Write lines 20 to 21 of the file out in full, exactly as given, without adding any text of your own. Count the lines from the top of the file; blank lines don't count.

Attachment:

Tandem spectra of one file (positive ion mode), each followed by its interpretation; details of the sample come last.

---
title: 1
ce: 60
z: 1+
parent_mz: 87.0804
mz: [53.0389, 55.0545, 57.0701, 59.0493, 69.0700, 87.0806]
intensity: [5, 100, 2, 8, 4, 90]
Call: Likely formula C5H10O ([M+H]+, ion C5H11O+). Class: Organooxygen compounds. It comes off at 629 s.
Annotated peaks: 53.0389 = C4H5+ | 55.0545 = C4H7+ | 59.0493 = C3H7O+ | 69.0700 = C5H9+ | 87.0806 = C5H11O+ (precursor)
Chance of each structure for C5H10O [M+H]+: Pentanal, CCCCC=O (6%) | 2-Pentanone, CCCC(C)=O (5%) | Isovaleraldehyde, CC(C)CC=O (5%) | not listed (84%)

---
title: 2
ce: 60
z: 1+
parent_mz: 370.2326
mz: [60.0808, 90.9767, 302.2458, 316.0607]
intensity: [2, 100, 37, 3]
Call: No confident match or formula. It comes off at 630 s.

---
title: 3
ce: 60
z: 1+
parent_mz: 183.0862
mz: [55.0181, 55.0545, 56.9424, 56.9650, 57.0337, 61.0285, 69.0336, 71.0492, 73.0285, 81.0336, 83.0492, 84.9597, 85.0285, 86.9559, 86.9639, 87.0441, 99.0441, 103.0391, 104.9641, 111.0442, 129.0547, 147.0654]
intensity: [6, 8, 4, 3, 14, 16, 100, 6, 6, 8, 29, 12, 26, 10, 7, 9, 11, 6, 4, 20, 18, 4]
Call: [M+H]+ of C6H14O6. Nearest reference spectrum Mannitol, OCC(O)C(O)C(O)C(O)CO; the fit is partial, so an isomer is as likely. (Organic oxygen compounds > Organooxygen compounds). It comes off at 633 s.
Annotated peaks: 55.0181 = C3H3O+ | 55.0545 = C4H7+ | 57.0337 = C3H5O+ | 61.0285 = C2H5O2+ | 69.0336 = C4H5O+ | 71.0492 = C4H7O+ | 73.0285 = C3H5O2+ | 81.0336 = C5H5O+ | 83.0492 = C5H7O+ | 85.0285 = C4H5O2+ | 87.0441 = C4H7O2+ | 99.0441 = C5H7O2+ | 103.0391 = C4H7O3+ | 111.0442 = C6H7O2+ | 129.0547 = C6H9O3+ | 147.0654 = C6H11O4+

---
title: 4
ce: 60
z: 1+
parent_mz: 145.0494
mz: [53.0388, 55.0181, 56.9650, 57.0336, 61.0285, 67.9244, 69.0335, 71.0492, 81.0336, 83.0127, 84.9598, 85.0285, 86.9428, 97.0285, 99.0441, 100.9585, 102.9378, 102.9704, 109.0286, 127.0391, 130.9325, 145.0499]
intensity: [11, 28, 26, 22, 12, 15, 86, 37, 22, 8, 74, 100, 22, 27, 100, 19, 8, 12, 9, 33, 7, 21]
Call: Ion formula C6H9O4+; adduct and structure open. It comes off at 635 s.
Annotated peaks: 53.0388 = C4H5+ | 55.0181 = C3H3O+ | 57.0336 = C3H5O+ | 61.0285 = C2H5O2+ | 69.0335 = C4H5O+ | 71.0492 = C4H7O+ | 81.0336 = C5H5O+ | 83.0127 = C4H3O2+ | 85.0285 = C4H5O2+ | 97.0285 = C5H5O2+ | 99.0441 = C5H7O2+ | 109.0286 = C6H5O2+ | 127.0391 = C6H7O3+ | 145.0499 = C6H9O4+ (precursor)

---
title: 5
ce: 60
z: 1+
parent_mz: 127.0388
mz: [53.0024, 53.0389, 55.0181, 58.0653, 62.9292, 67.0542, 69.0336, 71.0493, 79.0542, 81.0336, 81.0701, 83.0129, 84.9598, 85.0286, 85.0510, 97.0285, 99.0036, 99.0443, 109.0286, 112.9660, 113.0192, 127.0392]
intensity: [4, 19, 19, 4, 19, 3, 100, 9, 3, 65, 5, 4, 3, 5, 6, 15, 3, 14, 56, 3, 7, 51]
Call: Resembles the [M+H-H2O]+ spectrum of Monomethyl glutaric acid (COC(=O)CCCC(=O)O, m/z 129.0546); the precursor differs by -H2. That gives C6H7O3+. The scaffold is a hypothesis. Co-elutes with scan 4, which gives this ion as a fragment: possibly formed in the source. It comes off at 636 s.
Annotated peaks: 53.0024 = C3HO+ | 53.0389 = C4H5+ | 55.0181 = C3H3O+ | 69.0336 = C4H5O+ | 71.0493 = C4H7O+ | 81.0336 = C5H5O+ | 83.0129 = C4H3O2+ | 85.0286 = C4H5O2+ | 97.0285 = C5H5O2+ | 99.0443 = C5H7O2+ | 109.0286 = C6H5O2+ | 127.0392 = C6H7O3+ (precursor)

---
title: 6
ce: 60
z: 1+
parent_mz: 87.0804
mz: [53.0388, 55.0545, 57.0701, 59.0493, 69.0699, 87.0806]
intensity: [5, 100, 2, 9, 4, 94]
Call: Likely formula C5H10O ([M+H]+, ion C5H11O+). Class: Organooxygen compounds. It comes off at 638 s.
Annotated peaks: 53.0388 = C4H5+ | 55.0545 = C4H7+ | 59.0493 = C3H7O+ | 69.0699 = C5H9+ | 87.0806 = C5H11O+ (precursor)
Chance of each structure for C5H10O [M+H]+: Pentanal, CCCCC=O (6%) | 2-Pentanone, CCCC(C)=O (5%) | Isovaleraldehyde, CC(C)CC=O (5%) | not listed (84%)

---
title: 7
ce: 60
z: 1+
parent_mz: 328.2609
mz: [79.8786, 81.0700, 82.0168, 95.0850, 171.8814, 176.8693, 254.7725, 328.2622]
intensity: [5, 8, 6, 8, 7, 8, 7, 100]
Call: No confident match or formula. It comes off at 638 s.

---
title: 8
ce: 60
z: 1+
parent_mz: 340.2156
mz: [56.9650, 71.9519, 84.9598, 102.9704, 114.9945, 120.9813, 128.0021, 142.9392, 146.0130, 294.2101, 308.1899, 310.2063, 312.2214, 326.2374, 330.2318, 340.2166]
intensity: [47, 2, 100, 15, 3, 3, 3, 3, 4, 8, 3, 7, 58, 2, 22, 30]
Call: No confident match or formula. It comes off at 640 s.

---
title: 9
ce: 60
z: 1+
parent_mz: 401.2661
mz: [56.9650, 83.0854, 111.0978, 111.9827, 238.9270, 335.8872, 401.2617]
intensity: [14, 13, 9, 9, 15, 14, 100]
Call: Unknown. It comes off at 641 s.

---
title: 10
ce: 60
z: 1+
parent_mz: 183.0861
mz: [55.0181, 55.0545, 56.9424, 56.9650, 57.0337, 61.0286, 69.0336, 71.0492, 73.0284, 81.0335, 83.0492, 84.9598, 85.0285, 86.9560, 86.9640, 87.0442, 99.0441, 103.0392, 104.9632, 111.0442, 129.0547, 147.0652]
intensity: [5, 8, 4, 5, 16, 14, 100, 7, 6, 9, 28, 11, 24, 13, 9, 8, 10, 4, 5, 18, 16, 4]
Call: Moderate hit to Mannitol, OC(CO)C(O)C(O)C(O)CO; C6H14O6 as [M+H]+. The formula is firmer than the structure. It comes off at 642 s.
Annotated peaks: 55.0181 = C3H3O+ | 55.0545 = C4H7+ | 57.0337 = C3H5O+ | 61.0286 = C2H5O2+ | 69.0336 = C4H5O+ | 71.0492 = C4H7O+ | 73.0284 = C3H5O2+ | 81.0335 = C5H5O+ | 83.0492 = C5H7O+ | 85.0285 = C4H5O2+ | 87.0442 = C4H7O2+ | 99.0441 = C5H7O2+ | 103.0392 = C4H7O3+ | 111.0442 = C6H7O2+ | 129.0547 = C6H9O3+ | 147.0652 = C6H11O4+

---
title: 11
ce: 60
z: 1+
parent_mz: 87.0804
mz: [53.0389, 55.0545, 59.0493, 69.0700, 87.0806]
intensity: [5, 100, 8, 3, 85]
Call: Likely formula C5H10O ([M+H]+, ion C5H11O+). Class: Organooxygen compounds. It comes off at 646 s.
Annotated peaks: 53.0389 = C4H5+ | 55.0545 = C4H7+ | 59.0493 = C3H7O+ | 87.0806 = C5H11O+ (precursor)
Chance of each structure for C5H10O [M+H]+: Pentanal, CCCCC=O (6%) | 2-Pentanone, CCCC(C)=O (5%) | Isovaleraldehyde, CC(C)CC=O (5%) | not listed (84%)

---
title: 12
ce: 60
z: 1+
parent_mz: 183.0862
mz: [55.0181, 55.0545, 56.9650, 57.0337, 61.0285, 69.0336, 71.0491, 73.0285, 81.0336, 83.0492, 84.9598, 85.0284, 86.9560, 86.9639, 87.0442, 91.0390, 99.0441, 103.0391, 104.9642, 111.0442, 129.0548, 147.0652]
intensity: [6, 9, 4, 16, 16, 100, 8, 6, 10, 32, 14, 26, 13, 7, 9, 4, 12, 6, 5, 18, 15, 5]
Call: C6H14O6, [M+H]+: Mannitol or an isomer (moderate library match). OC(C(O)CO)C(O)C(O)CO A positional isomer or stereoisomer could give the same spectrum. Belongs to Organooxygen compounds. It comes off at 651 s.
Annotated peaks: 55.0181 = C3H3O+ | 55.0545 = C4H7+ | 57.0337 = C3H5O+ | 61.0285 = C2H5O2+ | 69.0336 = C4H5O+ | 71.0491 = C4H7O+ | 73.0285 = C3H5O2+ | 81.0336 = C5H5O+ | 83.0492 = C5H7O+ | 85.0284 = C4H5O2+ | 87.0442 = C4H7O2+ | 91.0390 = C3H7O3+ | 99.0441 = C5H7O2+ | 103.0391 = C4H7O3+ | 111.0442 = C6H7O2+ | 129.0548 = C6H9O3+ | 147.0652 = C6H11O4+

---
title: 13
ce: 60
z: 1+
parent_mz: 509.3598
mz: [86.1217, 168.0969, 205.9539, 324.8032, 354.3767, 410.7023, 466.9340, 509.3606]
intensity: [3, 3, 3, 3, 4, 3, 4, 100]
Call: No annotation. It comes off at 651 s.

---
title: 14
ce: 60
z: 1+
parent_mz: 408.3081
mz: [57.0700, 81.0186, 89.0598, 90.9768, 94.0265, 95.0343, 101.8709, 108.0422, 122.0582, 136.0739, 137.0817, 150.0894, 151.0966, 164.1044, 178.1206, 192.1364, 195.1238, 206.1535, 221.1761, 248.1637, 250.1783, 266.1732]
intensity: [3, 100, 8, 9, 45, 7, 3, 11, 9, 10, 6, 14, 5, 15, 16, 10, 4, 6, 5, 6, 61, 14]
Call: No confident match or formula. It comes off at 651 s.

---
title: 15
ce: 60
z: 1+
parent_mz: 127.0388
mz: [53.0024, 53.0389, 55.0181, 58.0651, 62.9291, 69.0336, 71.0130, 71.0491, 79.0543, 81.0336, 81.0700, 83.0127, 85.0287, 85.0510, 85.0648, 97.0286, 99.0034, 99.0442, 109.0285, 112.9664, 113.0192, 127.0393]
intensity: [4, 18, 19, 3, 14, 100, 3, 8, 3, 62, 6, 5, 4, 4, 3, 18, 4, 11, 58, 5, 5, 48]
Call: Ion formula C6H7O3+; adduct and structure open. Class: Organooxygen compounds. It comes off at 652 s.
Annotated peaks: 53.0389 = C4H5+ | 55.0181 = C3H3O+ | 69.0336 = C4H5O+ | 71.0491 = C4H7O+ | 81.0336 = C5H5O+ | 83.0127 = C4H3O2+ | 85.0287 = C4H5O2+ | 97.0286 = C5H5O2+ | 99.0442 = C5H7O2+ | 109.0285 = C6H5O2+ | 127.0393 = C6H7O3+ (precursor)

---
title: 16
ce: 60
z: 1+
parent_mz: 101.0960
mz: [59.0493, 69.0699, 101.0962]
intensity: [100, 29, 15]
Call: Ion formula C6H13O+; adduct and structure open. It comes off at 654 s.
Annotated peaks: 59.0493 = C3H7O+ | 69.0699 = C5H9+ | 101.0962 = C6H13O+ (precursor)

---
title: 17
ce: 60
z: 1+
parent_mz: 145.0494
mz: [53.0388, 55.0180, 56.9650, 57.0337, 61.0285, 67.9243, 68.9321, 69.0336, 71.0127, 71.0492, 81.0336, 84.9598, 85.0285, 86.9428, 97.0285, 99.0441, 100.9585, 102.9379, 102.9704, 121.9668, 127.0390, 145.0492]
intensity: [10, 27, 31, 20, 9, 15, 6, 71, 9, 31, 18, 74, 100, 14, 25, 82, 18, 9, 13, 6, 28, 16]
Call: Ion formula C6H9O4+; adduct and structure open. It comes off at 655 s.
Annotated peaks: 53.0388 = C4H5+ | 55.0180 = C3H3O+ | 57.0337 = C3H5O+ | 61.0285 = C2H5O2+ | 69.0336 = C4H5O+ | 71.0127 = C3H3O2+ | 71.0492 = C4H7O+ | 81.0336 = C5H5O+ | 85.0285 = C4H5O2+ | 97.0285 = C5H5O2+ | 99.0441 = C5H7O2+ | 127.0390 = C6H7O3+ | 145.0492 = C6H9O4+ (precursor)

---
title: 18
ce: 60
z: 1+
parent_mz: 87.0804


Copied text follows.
---
title: 3